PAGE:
This archived news story is available only for your personal, non-commercial use. Information in the story may be outdated or superseded by additional information. Reading or replaying the story in its archived form does not constitute a republication of the story.
SARATOGA SPRINGS — Kim Lowe is a veteran school nurse at Riverview Elementary School in Saratoga Springs, with 43 years of nursing under her belt.
“I am very busy, but it’s the best job in the world,” she said.
Each year, she visits each classroom to teach students how to stay healthy.
“Germs… can I see them with my eyes?” Lowe asked a class of fourth-graders. “No!” they responded in unison.
Lowe then taught them the proper way to wash their hands as they sang the ABC’s to ensure they scrubbed long enough to get rid of germs.
“The earlier you start teaching children good health habits, the more likely they are to carry those health habits into adulthood,” she said.
Lowe also sees students in her office and takes care of them when they are not feeling well. She uses a tool by Intermountain Healthcare called GermWatch to help her recognize illnesses. It’s a database that collects test results from tens of thousands of patients each day through routine care in the Intermountain system.
“Today we had a lot of students coming in with gastrointestinal symptoms like vomiting, so I went on GermWatch to see what’s going around out there as far as intestinal bugs,” Lowe explained.
Dr. Per Gesteland, a hospitalist at Intermountain’s Primary Children’s Hospital, said it also helps doctors know what sicknesses are circulating in the community.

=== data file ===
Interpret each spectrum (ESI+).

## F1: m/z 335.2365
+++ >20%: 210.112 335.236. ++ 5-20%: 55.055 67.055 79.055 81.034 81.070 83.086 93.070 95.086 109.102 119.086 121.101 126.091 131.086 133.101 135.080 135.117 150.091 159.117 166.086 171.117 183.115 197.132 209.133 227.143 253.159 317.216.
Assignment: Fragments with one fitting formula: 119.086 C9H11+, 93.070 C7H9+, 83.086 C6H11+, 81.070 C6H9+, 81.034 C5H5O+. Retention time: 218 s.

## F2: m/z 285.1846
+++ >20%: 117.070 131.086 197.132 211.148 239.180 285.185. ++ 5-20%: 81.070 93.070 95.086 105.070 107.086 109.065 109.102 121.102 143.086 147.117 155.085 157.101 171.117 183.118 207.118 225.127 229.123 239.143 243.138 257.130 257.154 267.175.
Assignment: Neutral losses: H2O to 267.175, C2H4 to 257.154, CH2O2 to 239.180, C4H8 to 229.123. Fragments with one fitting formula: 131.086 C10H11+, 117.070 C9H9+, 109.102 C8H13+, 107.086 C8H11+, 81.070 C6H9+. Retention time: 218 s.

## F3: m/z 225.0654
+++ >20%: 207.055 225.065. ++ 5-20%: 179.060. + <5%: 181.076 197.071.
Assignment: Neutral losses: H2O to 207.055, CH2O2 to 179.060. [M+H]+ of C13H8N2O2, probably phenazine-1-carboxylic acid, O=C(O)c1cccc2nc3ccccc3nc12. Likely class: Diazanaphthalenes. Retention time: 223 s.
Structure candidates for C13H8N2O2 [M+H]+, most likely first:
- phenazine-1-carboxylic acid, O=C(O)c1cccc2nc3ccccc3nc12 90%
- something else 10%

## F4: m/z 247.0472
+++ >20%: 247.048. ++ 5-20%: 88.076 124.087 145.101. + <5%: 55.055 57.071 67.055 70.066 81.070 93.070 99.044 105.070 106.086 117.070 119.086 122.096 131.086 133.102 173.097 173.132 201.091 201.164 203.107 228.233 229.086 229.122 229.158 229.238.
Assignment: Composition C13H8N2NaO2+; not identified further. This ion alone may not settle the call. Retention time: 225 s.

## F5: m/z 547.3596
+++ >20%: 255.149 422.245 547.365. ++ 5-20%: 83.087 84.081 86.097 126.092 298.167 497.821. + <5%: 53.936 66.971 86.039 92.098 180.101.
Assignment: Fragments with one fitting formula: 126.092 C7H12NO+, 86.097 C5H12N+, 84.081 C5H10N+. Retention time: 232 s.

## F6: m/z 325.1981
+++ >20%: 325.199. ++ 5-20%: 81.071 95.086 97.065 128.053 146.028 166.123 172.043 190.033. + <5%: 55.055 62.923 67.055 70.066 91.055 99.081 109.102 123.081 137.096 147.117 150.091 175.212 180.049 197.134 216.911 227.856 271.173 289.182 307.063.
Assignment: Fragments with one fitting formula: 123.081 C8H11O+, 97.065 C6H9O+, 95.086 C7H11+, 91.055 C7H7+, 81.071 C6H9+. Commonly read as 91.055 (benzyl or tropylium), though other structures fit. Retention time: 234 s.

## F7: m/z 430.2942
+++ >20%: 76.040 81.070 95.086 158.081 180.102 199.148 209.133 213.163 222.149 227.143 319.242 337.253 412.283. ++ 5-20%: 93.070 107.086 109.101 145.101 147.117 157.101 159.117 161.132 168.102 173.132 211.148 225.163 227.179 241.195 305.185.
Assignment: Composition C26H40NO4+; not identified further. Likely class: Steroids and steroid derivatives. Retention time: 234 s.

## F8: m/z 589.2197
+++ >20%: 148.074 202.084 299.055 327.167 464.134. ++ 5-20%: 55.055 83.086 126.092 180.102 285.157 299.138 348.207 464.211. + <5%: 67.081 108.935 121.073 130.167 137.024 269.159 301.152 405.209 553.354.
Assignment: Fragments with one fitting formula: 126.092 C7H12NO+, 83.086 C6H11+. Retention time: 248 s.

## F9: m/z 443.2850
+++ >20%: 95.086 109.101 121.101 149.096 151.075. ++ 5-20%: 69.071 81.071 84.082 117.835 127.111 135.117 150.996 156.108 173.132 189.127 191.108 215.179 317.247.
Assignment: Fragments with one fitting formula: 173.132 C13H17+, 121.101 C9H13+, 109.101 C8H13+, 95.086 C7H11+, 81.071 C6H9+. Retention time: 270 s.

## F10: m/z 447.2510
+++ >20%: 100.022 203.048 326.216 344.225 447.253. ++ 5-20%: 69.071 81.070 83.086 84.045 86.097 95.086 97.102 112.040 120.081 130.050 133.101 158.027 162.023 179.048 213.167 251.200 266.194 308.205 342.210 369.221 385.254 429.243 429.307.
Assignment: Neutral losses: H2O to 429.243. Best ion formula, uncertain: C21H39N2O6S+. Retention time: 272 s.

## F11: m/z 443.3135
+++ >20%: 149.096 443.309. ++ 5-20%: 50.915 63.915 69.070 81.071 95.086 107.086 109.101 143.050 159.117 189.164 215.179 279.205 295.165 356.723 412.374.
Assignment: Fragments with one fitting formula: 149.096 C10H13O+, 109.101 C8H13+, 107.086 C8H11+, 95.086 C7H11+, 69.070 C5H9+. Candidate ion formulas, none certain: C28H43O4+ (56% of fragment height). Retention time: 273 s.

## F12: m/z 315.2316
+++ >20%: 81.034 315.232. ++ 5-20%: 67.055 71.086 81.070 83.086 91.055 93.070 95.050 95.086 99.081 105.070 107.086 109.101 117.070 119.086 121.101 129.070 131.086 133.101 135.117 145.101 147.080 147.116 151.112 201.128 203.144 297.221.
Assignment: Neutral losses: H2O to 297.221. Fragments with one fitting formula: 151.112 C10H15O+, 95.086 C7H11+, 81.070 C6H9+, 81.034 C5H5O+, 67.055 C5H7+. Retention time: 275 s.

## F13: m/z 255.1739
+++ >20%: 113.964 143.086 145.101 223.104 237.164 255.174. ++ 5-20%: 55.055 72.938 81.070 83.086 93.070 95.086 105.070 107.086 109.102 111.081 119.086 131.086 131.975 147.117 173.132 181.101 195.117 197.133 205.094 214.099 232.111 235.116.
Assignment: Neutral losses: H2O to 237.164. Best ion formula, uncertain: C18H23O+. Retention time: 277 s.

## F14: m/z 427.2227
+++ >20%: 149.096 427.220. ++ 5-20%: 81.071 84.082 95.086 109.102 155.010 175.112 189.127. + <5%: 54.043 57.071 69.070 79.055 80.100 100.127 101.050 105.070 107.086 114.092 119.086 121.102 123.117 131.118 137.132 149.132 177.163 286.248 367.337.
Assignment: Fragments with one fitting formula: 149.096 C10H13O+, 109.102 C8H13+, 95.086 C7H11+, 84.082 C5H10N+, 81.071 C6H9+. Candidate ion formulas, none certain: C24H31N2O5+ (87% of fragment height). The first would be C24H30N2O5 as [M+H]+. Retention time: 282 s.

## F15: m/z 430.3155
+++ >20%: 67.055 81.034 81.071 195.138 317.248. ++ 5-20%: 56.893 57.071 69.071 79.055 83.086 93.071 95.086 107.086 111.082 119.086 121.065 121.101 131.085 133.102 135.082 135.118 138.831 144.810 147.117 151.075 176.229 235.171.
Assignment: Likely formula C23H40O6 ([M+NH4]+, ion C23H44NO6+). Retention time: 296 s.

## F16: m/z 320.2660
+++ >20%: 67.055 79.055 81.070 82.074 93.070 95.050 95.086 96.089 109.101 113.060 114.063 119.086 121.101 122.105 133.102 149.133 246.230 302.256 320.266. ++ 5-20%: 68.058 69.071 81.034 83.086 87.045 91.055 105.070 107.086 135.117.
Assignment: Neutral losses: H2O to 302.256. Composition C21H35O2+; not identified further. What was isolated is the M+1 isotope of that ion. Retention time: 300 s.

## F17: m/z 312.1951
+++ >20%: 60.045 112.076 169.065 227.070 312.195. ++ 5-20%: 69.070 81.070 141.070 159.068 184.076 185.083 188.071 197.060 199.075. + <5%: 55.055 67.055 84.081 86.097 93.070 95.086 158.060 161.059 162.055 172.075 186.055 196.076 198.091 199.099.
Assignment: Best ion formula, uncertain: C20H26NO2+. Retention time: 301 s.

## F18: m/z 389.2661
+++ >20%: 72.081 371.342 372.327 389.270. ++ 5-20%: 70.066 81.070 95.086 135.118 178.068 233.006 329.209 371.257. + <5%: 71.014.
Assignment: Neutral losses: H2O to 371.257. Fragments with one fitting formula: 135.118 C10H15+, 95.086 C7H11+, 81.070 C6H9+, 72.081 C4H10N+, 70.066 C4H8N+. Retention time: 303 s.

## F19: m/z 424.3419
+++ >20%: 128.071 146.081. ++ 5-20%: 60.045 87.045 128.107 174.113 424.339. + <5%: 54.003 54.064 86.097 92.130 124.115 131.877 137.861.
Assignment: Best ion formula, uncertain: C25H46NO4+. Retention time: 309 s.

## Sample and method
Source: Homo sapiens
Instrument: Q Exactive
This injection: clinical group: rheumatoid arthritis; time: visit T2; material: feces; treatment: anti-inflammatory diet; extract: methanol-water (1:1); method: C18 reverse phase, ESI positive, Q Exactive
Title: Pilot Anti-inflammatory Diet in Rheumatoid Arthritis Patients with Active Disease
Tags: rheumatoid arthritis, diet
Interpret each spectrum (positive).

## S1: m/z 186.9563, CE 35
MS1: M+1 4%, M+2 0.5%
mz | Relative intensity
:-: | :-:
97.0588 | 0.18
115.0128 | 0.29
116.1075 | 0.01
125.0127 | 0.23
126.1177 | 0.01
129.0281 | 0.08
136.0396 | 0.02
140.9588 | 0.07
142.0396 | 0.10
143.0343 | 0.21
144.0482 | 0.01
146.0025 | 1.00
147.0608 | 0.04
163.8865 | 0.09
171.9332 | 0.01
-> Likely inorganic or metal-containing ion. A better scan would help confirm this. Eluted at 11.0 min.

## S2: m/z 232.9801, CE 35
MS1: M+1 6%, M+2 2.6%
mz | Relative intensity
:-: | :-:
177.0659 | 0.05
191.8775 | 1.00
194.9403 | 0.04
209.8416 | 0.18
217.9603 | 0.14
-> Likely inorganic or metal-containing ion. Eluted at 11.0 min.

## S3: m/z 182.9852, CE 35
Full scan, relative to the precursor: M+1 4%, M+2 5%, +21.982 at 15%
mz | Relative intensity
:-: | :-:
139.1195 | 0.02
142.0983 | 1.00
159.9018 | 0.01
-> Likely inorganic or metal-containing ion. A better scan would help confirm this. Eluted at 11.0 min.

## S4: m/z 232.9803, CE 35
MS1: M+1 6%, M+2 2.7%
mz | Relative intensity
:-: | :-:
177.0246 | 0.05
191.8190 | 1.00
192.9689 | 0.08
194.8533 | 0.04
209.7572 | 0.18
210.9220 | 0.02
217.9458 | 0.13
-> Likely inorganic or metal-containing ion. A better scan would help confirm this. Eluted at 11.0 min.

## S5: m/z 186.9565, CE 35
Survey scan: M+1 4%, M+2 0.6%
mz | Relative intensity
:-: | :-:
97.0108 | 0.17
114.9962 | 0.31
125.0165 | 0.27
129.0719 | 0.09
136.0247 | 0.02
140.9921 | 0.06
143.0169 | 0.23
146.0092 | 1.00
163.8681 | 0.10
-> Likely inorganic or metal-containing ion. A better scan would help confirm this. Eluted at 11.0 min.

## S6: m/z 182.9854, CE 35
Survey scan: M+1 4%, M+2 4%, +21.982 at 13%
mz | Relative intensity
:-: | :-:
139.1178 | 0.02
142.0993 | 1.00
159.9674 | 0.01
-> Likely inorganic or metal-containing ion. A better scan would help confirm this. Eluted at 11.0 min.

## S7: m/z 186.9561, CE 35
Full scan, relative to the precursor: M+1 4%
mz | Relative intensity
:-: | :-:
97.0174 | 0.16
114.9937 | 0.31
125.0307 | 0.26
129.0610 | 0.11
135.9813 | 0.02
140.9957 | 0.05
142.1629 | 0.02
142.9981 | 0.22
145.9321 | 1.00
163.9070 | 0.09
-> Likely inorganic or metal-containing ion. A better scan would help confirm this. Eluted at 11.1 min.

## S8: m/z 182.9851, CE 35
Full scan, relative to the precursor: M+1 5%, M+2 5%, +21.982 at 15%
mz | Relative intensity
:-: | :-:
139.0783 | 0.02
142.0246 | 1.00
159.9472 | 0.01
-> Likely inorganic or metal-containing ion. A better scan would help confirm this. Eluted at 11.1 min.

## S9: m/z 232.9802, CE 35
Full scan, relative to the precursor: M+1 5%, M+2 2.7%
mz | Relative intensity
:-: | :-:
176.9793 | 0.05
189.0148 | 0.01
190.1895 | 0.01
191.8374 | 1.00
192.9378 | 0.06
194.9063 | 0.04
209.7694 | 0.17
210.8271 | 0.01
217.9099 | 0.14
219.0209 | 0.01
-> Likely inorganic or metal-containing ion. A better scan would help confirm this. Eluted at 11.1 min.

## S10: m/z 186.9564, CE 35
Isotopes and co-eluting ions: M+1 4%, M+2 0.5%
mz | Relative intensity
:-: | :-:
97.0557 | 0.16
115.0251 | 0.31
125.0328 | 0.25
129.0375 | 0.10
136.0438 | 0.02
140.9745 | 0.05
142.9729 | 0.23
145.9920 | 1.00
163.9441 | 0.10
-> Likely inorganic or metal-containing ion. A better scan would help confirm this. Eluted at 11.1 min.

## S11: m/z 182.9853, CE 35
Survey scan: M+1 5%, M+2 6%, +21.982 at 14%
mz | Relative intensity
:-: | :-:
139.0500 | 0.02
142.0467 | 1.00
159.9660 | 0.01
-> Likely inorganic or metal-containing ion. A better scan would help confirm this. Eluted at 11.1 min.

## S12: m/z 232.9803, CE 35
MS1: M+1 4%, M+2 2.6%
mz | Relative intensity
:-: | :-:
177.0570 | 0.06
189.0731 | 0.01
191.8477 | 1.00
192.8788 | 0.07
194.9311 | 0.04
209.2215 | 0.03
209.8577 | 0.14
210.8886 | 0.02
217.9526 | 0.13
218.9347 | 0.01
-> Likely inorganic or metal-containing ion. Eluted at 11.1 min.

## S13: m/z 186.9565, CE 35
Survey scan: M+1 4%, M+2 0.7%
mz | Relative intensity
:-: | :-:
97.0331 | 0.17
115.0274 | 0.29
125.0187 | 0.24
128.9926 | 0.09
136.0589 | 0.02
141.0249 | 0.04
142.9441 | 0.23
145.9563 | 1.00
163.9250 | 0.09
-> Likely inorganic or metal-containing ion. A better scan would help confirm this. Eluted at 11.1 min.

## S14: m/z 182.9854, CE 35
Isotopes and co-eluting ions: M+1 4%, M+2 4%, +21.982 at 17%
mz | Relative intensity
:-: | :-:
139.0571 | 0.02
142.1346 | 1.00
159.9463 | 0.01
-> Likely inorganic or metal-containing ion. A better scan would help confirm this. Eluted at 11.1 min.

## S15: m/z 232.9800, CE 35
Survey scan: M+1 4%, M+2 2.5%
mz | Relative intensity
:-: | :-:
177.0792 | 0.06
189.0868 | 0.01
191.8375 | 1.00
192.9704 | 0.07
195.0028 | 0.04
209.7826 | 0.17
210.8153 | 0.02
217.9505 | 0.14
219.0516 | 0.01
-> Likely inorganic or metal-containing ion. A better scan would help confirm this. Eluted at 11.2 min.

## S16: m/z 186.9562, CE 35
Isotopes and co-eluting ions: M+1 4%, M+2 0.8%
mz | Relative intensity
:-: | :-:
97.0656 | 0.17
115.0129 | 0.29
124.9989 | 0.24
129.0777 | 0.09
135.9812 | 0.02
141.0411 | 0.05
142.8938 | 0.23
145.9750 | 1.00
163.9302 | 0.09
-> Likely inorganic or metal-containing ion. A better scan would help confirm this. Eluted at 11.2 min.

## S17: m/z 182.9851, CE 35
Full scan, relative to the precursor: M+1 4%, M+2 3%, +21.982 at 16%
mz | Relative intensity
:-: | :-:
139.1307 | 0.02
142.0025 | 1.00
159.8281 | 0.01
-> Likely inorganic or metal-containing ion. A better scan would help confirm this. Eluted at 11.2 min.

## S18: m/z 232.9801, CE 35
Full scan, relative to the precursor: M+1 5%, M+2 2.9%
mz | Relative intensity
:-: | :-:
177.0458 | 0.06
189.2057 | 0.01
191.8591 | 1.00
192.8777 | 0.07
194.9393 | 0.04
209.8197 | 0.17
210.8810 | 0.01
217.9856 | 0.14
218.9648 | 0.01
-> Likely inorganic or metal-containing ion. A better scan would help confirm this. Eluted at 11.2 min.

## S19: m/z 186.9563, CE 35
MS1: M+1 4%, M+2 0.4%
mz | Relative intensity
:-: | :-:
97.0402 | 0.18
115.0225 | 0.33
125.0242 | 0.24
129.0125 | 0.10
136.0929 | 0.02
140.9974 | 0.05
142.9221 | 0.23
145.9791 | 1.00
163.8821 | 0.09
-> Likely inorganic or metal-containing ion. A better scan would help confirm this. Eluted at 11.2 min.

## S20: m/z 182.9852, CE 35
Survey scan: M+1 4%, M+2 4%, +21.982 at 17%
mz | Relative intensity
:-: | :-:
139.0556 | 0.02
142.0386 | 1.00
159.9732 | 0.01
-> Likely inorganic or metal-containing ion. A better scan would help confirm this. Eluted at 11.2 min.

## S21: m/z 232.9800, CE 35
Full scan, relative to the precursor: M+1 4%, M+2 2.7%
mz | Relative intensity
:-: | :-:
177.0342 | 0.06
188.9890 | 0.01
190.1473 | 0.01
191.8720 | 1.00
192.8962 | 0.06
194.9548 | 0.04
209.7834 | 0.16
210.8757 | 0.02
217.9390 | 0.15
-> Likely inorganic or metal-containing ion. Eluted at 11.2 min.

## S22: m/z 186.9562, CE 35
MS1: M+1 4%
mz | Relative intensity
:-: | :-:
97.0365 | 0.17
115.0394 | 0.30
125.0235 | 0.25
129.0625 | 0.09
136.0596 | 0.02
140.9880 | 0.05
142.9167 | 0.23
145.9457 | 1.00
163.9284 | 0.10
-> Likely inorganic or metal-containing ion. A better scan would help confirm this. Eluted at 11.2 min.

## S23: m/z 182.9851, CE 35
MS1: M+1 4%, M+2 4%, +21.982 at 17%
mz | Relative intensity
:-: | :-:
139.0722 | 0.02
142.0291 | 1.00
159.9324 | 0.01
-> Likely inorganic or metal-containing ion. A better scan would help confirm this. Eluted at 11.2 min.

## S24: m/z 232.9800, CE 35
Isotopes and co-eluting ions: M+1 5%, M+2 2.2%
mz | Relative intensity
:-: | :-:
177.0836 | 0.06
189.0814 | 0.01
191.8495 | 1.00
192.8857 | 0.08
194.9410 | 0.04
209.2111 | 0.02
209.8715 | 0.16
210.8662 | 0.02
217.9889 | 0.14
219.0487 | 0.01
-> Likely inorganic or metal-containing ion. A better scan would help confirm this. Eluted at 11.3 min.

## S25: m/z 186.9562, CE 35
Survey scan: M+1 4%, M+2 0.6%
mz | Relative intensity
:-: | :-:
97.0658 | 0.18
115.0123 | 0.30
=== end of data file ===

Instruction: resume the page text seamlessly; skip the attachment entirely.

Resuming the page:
He said the tool helps them “keep track of and detect outbreaks of common respiratory viruses like RSV (and) influenza” so they “can get the information out to the frontline clinicians and the public.”
Gesteland said they have recently seen an elevation in contagious gastrointestinal illnesses including some norovirus and adenovirus, especially within the Saratoga Springs and Eagle Mountain communities.
Gesteland said clinicians can look at graphs and maps to localize various illnesses.
“If you come in complaining of a fever or a cough, they may already have a good idea of what you have because they know what’s going around,” he said.
Natalie Barth, a teacher at Riverview Elementary, does her best to prevent germs from spreading in her classroom with disinfectant wipes and hand sanitizer.
“They have to put it on every time they grab a Chromebook or anything that’s shared materials,” Barth said.
But, when germs take over, Lowe is prepared to answer a common parent question: “Is it going around the school?”
“Most of the time, because I’ve looked at GermWatch, I’m able to tell them, 'yes it is!'” Lowe said.
Both she and Gesteland encourage parents to visit the site’s Germ School to learn how to treat the illness.
“Give you information about red flags, things to watch for so you can have actionable information to call your pediatrician to go over your concerns,” Gesteland said.